The talks do have a humanitarian dimension, but they can also be seen as the USA using the UN to find a way out of an imbroglio for an ally. Though the agreement on Hodeida deserves a welcome on a number of counts, like its providing some relief at least, and its being the first agreement between two sides which may lead to more, it is also important to be cautious. A darker view is that it would be window dressing, a move by both sides to keep the other engaged while they improved the military balance.

However, it must not be forgotten that the Yemeni tragedy has not got the attention it deserves because of the Syrian tragedy. Not only is the Syrian conflict older, its consequent refugee flow has involved Europe more deeply. 190,000 Yemenis have fled to neighbouring countries, even though there are still 280,000 refugees there from other countries, mostly the Horn of Africa (which basically means Somalia), according to the UNHCR. On the other hand, the same source says that 5.6 million Syrians have fled the country. With a vast number going to Europe (no less than 3.3 million registering in Turkey), Western attention is obviously focused on Syrians, even though Yemenis are also suffering. To give some perspective, it must be remembered that the total Yemeni population is 28.25 million, the Syrian is 18.27 million.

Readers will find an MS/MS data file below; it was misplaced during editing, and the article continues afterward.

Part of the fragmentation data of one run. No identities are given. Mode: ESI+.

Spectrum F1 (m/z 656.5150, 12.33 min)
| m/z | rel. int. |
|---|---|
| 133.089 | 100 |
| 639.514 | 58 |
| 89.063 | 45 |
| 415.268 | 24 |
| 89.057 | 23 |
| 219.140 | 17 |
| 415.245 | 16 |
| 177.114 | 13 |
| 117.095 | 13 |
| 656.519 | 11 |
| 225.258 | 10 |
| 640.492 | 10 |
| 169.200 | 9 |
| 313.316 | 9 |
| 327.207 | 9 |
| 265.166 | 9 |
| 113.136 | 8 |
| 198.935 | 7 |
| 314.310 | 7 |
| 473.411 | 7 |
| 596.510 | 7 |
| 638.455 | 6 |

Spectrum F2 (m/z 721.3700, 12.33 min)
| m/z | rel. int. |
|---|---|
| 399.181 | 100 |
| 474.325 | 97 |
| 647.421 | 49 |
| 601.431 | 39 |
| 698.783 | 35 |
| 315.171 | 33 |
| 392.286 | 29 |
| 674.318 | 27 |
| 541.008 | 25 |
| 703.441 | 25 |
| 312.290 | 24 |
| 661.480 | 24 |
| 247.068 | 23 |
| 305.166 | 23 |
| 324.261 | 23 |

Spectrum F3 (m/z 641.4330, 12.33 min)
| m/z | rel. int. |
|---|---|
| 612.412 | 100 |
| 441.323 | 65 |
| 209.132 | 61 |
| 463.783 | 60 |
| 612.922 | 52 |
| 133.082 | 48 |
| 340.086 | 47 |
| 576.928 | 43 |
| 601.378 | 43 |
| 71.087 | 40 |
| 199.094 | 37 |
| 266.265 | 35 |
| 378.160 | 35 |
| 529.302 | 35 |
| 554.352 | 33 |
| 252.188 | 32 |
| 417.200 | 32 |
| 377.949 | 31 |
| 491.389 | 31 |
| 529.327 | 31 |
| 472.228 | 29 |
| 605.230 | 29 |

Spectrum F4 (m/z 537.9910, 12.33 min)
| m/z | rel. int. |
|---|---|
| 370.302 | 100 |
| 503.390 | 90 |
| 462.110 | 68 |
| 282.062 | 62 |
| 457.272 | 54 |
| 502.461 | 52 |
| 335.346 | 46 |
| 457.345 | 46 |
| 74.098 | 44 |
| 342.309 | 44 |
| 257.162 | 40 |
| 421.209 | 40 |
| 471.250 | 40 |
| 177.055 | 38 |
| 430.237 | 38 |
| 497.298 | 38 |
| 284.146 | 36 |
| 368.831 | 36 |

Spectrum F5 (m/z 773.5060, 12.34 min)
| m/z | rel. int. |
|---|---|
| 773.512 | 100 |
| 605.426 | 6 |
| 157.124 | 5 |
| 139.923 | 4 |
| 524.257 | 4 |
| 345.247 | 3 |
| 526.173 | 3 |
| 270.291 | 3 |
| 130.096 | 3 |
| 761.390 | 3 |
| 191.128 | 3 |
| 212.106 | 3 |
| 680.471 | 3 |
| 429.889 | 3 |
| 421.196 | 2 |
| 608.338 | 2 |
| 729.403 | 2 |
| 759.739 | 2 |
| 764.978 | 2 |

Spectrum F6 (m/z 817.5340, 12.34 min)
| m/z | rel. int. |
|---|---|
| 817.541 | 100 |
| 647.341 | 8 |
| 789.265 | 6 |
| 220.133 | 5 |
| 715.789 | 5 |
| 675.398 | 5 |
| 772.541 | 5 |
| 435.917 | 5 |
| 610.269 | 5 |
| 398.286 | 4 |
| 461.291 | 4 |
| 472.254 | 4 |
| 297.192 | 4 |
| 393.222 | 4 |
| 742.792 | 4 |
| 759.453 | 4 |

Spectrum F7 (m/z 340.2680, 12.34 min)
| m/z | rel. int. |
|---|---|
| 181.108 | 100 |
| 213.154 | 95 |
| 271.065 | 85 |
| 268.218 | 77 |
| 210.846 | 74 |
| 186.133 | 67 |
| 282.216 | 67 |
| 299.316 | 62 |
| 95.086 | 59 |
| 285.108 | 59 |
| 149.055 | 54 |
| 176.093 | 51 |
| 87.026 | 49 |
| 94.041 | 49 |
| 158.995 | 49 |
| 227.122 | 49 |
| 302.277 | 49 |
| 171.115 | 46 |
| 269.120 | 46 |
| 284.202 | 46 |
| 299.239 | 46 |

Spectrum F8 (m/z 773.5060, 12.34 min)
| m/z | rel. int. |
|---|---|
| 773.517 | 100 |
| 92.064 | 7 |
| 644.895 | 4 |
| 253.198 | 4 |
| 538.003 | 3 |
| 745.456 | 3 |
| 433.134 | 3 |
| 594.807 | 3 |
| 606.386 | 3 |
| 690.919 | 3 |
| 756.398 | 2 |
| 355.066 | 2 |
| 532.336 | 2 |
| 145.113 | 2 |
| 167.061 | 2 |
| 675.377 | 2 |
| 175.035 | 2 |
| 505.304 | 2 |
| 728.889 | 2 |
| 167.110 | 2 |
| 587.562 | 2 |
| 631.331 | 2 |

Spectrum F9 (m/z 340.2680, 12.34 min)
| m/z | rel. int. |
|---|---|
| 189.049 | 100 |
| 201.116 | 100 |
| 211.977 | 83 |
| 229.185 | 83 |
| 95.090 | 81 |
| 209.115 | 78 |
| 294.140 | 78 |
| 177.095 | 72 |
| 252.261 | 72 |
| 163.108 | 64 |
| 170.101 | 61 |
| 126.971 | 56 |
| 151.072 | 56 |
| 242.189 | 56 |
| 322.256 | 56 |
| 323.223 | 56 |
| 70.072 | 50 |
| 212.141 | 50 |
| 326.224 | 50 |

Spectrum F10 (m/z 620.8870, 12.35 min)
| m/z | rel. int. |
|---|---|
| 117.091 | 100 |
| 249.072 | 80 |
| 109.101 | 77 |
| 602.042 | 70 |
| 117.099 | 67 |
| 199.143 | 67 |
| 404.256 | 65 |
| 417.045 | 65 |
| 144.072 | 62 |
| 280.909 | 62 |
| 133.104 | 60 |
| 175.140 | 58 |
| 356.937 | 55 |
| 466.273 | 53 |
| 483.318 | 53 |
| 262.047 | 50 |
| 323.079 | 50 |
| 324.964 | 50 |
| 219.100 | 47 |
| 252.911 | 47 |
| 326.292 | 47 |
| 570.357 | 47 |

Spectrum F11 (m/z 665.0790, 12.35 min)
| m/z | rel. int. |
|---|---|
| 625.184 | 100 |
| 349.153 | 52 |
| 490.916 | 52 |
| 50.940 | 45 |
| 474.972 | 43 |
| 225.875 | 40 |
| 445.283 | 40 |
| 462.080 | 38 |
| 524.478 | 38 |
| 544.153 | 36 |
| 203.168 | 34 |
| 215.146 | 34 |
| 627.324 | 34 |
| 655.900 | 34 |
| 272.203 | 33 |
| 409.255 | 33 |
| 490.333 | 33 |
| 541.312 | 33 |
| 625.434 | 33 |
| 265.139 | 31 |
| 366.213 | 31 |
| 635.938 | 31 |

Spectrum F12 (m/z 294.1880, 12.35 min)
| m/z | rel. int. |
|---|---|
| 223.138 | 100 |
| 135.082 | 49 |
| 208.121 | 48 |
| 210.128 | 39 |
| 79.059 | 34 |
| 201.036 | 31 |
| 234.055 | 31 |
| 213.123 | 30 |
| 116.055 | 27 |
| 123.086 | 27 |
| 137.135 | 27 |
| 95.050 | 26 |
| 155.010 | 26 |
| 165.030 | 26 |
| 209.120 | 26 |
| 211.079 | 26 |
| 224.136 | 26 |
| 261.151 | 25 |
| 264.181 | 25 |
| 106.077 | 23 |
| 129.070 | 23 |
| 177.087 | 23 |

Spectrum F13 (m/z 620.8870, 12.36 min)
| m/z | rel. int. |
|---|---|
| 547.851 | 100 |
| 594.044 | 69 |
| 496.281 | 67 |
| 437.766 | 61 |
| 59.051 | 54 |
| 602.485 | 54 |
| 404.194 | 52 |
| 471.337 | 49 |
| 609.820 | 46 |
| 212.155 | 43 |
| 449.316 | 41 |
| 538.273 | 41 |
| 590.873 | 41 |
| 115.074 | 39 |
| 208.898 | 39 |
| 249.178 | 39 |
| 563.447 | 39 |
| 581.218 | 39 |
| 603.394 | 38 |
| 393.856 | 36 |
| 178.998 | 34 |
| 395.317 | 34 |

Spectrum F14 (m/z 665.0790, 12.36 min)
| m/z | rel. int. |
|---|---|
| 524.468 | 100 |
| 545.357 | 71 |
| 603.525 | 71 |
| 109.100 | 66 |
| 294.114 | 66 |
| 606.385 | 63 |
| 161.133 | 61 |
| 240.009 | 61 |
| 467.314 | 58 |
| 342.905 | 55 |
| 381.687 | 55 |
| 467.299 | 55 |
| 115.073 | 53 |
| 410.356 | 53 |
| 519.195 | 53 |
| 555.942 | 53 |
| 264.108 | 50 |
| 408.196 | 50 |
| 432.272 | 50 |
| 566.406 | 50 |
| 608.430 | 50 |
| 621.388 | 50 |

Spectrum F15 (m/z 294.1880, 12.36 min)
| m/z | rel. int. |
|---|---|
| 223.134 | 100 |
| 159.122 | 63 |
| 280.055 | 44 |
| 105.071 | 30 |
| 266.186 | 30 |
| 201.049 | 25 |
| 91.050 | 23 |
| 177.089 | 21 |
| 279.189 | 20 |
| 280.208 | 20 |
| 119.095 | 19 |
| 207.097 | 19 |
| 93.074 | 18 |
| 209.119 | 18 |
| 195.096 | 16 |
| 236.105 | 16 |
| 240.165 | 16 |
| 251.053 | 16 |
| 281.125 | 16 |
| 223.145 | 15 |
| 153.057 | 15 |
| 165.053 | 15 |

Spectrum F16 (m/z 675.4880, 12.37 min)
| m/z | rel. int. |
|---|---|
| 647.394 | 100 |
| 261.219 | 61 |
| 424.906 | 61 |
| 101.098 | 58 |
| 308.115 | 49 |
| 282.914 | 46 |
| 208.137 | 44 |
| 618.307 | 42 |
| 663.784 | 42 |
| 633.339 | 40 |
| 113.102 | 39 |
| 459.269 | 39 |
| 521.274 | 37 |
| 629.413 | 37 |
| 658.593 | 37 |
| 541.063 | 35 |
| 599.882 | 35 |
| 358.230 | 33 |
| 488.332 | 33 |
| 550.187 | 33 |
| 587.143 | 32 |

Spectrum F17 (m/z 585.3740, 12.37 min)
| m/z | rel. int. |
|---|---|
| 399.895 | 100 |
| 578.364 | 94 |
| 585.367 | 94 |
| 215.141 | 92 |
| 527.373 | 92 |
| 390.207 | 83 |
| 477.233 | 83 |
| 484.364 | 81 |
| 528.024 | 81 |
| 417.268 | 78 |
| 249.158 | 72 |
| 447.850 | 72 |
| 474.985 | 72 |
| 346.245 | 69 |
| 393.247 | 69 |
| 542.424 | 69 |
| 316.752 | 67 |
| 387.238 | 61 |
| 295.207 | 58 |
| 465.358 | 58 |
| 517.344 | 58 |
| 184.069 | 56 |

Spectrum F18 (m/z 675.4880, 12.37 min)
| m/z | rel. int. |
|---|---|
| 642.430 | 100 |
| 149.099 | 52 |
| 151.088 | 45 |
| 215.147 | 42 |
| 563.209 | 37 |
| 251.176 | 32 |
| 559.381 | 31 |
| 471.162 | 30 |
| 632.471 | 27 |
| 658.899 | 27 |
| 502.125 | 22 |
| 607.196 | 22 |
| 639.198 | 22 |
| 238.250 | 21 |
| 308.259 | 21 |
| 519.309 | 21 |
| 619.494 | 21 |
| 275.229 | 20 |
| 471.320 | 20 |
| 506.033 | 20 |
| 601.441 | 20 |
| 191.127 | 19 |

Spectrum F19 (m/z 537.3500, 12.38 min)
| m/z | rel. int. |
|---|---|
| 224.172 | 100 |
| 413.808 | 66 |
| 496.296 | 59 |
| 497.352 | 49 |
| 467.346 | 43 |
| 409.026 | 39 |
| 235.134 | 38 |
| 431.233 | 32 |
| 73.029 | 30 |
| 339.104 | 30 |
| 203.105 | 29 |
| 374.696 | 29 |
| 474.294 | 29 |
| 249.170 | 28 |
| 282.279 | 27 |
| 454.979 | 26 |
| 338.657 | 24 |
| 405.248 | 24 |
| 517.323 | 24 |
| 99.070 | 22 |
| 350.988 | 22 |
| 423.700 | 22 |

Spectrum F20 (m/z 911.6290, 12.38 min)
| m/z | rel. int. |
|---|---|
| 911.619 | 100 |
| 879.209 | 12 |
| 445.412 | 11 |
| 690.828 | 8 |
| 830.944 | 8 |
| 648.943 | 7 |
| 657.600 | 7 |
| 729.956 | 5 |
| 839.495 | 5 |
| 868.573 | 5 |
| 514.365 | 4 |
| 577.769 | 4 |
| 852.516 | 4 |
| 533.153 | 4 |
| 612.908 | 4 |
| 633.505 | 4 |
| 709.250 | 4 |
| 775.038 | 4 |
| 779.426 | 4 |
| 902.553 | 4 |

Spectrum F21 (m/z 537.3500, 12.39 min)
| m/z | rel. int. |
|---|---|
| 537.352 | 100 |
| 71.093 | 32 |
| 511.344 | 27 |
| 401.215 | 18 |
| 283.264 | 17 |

Pakistan resisted attempts to send troops to Yemen. Even though Saudi Arabia called in its debts when asking Pakistan to provide troops, Pakistan did not. Instead, Pakistan has offered Saudi Arabia mediation with Iran generally, but specifically in Yemen. That offer does not seem to have gained traction, and may well have been made by the PTI government with an eye on domestic opinion. If for nothing else, Pakistan must stay out of Yemen. The optics of Pakistani troops juxtaposed with malnourished Yemeni babies does not bear thinking about. Pakistani doctors treating them might seem better, but even that runs Pakistan the risk of getting involved in fight it would do best to stay out of.


The writer is a veteran journalist and founding member as well as executive editor of The Nation.